Sachin Tendulkar October 18, 2008

Beyond legendary

He has played for two decades, carrying the hopes of a nation, and done it with grace and class. Tendulkar has transcended every other cricket hero there is

This is the first in a new series where Kumar Sangakkara looks at his favourite contemporary players.



Out of this world but down to earth: part of Tendulkar's greatness is how he has stayed humble and unassuming all through © AFP

As an international cricketer of the current generation, the Tendulkar era, I will always have one striking memory of Sachin that will be forever etched in my mind: his thrilling entrance onto a cricket field. The anticipation of him emerging from the pavilion, and his walk from the boundary to the centre, is almost surreal. The sound of a passionate Indian crowd all chanting "Sachin, Sachin" as they wait in anticipation, followed by the enormous roar when he emerges onto the field, is electrifying.

That experience also tells you much about Sachin and his special place in the game's history. He is not just the finest and most complete batsman of the past two decades. In a country that is cricket-mad, where players are deified and worshipped, he stands out and stands alone. In a continent of cricketing legends of the calibre of Sunil Gavaskar and Kapil Dev, and in a tradition of cricket that has produced other great heroes, Sachin seems to have transcended all of them and achieved a revered, almost superhuman, stature.

I remember playing in a charity game in 2003 at the Wankhede Stadium in Mumbai. Thousands of people turned out to watch the match and the familiar chant filled the ground as he walked out to take strike with Virender Sehwag. However, two overs later, Sachin's dismissal was followed by pin-drop silence. As he left the field, the only sound was the murmur of the dispersing crowd. For me, that kind of pressure every single day, and the lack of a truly private life, would, I believe, prove too much.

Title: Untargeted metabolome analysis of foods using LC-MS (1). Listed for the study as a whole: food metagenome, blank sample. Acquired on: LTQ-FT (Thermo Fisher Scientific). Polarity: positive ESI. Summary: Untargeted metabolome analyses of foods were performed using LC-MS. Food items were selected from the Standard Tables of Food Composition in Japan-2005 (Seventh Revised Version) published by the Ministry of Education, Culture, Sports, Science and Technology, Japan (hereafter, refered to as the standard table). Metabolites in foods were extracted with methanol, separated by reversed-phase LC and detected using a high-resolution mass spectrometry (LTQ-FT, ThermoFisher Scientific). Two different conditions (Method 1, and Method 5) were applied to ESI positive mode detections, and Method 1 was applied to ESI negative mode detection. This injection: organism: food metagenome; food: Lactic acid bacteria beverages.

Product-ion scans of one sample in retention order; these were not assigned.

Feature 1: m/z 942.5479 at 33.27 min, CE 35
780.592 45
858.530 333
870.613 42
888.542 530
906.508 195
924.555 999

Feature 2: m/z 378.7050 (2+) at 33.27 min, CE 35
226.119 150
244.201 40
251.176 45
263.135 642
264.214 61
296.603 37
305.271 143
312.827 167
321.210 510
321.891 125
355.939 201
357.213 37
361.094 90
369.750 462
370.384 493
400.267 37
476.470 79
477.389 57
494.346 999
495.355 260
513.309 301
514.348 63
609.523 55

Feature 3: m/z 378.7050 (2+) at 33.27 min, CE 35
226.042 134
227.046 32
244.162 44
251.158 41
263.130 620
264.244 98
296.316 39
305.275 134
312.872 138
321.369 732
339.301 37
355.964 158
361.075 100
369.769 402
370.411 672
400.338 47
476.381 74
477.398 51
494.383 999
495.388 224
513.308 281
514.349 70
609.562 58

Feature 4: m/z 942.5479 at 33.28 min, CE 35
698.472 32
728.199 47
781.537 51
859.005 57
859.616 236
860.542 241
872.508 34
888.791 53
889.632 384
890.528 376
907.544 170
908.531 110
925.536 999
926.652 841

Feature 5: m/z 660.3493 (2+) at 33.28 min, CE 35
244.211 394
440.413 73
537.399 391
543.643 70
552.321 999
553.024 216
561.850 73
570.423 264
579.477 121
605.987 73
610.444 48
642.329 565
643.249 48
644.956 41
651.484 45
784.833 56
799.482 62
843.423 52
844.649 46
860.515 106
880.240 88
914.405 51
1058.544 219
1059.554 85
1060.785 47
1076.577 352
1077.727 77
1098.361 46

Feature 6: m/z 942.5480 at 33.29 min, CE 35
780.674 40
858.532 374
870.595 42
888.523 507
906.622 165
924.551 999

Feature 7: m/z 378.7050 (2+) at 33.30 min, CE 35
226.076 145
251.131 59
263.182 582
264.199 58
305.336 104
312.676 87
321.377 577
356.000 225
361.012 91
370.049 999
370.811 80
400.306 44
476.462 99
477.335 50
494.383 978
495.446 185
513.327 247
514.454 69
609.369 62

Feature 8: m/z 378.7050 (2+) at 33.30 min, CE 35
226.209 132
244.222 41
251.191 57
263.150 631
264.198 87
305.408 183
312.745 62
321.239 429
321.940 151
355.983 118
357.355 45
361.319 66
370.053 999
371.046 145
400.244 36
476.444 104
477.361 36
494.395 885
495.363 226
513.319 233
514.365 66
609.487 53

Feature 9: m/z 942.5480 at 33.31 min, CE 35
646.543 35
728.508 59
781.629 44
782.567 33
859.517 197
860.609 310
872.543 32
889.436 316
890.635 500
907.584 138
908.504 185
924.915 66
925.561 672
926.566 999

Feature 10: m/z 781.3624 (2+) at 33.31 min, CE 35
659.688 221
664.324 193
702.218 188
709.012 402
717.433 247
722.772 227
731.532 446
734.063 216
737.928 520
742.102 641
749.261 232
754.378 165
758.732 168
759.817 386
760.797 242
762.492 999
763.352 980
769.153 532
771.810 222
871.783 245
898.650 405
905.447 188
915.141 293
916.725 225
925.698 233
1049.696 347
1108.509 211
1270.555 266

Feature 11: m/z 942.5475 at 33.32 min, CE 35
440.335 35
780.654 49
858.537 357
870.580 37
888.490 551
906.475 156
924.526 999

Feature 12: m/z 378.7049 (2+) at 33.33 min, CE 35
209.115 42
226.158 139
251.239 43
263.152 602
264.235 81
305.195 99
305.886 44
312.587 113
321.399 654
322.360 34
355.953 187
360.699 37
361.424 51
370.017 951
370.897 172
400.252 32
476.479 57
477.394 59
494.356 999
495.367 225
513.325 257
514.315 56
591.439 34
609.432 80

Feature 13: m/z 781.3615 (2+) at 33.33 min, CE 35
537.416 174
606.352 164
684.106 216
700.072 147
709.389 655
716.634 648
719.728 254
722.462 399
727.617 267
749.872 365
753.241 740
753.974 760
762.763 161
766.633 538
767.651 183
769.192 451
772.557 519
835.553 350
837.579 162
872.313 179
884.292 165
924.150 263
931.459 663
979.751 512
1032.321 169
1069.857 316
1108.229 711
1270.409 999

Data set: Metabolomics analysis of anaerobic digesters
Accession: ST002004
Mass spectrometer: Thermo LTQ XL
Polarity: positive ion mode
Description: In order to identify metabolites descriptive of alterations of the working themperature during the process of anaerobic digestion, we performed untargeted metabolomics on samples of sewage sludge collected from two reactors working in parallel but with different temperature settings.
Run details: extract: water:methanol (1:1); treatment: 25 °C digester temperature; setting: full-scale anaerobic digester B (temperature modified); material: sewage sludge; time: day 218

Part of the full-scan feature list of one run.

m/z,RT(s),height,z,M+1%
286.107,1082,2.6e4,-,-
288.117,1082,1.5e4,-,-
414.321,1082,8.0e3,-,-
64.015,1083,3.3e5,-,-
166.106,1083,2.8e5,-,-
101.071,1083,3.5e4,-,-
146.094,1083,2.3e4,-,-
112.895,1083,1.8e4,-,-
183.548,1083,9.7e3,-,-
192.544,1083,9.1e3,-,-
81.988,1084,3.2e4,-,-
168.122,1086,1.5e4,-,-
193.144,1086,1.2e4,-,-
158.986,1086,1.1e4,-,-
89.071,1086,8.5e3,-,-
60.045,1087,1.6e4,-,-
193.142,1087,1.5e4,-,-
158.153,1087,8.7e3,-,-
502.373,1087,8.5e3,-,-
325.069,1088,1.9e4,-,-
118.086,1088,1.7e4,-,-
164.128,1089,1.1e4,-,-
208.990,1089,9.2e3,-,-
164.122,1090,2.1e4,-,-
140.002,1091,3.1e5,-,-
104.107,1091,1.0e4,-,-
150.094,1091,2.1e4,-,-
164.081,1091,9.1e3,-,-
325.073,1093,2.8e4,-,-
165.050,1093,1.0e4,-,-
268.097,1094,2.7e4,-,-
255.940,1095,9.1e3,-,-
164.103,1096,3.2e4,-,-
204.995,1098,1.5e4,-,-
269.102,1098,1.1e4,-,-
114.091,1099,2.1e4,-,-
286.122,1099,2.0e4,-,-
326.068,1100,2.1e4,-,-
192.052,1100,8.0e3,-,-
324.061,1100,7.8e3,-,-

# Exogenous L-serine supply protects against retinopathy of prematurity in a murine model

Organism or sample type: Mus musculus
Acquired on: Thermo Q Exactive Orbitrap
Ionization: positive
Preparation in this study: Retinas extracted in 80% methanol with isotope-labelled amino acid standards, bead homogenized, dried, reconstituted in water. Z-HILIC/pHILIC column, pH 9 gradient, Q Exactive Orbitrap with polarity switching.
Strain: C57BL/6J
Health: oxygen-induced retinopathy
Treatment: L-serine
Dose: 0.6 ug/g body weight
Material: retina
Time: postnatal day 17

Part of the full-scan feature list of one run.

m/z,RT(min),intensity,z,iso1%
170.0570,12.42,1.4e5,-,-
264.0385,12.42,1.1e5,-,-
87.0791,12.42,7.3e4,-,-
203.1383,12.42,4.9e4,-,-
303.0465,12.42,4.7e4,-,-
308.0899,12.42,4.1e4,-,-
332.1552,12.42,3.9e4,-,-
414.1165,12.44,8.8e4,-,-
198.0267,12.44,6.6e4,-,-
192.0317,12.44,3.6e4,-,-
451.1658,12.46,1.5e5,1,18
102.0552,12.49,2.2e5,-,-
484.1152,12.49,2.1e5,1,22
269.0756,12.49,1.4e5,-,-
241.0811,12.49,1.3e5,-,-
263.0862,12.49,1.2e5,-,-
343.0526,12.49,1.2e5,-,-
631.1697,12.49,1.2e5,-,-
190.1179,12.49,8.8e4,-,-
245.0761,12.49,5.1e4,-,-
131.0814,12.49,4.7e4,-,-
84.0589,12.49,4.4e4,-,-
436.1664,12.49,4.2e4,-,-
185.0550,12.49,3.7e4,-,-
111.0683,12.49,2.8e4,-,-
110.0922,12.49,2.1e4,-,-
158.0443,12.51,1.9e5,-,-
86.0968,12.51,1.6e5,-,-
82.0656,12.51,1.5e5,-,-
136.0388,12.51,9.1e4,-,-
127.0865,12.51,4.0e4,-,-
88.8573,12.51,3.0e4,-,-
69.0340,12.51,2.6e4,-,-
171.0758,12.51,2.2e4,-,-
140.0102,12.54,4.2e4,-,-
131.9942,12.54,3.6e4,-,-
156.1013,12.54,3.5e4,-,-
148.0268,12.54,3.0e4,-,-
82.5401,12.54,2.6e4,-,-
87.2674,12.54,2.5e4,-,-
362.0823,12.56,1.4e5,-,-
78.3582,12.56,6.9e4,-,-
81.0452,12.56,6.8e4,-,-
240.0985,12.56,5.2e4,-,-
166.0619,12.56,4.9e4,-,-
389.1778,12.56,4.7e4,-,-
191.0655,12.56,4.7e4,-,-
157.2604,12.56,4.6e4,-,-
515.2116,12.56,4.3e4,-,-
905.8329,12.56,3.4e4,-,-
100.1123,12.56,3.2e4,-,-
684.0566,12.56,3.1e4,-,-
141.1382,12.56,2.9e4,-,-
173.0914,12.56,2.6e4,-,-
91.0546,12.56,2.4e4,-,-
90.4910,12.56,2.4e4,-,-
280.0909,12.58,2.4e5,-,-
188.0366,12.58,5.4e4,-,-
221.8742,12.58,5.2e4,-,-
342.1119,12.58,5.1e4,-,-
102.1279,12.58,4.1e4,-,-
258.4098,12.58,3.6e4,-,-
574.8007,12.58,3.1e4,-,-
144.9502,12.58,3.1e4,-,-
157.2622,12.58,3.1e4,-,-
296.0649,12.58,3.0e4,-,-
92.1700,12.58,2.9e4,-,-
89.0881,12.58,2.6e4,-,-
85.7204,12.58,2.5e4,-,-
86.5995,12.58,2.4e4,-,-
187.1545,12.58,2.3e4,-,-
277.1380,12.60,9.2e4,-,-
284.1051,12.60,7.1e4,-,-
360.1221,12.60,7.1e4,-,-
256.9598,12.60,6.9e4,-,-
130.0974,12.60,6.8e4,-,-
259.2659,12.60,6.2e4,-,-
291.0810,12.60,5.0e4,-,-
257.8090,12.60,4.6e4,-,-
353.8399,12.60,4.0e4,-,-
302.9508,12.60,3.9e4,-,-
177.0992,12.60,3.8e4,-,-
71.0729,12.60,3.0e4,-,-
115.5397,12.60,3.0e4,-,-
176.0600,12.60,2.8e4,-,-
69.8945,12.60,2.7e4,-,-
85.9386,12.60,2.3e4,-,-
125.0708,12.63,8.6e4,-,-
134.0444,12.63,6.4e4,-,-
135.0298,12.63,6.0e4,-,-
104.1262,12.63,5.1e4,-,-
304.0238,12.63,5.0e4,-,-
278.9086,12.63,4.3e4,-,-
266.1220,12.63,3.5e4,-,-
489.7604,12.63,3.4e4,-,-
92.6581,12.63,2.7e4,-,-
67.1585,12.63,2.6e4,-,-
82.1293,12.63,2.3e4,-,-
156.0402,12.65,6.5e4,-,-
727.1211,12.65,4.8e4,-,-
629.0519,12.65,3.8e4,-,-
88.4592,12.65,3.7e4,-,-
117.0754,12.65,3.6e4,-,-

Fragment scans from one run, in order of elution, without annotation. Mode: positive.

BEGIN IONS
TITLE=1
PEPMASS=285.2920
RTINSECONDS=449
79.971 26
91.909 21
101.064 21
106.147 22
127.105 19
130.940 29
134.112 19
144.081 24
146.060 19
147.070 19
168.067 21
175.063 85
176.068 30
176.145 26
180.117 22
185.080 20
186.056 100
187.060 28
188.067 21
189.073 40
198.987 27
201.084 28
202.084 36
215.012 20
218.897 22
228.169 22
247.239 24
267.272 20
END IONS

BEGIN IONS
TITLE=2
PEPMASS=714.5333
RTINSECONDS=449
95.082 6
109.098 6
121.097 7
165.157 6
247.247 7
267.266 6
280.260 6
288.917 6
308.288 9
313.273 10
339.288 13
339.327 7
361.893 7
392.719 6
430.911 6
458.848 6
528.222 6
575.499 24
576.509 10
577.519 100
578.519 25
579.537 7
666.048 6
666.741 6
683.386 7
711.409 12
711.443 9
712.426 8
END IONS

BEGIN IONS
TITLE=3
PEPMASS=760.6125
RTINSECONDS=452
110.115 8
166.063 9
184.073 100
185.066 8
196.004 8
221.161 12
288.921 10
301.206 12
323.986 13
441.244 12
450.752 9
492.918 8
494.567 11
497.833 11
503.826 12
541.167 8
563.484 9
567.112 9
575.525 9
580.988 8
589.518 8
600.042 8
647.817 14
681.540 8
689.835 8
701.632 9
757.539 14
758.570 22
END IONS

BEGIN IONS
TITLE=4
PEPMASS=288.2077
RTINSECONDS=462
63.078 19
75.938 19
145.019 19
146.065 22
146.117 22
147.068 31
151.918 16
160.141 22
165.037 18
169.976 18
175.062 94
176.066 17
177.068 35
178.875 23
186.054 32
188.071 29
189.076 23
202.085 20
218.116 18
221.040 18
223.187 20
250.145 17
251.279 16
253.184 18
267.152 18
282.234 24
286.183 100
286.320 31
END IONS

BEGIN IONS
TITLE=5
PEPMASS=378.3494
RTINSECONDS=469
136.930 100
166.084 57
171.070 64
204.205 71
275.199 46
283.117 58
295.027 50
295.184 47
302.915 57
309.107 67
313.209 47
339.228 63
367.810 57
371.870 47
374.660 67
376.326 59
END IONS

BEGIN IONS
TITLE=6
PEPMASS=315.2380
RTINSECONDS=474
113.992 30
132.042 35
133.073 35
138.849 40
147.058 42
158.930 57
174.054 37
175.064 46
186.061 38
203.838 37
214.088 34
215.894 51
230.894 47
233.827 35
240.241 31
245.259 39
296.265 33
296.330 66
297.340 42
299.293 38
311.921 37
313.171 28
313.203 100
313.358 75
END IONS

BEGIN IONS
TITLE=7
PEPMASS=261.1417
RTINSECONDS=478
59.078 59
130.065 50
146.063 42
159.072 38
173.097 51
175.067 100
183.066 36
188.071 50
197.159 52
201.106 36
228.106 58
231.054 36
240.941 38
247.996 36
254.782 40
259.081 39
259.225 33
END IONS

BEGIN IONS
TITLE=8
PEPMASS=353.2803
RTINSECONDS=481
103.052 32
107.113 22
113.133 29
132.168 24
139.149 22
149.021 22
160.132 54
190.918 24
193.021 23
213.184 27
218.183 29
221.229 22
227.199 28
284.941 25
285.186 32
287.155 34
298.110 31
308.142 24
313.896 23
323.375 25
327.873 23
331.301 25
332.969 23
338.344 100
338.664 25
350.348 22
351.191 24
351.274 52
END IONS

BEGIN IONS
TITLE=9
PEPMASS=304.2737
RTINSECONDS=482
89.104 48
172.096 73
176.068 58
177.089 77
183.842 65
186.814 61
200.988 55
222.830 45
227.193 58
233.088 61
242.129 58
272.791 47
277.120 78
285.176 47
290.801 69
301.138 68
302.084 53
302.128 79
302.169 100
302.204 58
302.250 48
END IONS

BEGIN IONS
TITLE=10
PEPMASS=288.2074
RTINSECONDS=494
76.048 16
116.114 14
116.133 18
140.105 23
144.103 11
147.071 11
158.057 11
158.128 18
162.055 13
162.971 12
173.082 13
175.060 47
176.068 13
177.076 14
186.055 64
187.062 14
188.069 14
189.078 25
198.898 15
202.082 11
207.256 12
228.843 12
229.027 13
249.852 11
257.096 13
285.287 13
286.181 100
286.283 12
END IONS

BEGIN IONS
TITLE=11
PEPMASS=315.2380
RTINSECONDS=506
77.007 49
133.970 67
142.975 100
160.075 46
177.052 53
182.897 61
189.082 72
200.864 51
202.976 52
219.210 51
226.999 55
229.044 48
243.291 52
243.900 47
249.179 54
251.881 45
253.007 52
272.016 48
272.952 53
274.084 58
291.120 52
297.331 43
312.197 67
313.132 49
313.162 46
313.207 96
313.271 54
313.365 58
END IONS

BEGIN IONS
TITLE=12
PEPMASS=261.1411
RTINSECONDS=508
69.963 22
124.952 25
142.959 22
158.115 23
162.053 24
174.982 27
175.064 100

But Sachin, somehow, has taken it in his stride for an incredible 20 years almost. To my mind that ranks as a higher achievement than the long lists of statistical records he has claimed. Playing for India is no easy task. The pressure to perform in every single outing, to win every single match, is tremendous. Magnify that a thousand-fold and that is what Sachin has to deal with.

He may have millions of fans, but he has his share of critics as well. Many times over the years India has failed to convert an appearance in a final into a win, and when this happens the first barbs of criticisms are invariably aimed at one man. "Sachin," they say, "does not win India finals." The man who has been rewriting the record books has been judged by some to have failed India in some crucial games that everyone seems to remember and talk about.

This criticism is totally unfounded and unfair. Sachin is extremely strong mentally. You have to be, to last 20 years at the top. That he is still able to carve out match-winning performances now, despite all the injuries and the physical and mental overload that comes with being a top-flight international cricketer, is testament to his mental toughness. India have not lost so many finals because of Tendulkar; they have lost because of poor team performances.

Therein lies the danger of having individual brilliance in your cricket team. Many are the times I have sat in the dressing room, watching Sanath Jayasuriya single-handedly win matches. However, without realising it, we reached the stage, at one point, where our whole confidence hinged on the rise and fall of Sanath. His early dismissal would sow seeds of doubt, and his continued presence in the middle would fuel confidence. We have succeeded now in breaking free of that dependence. It is a similar battle that India have fought with Sachin.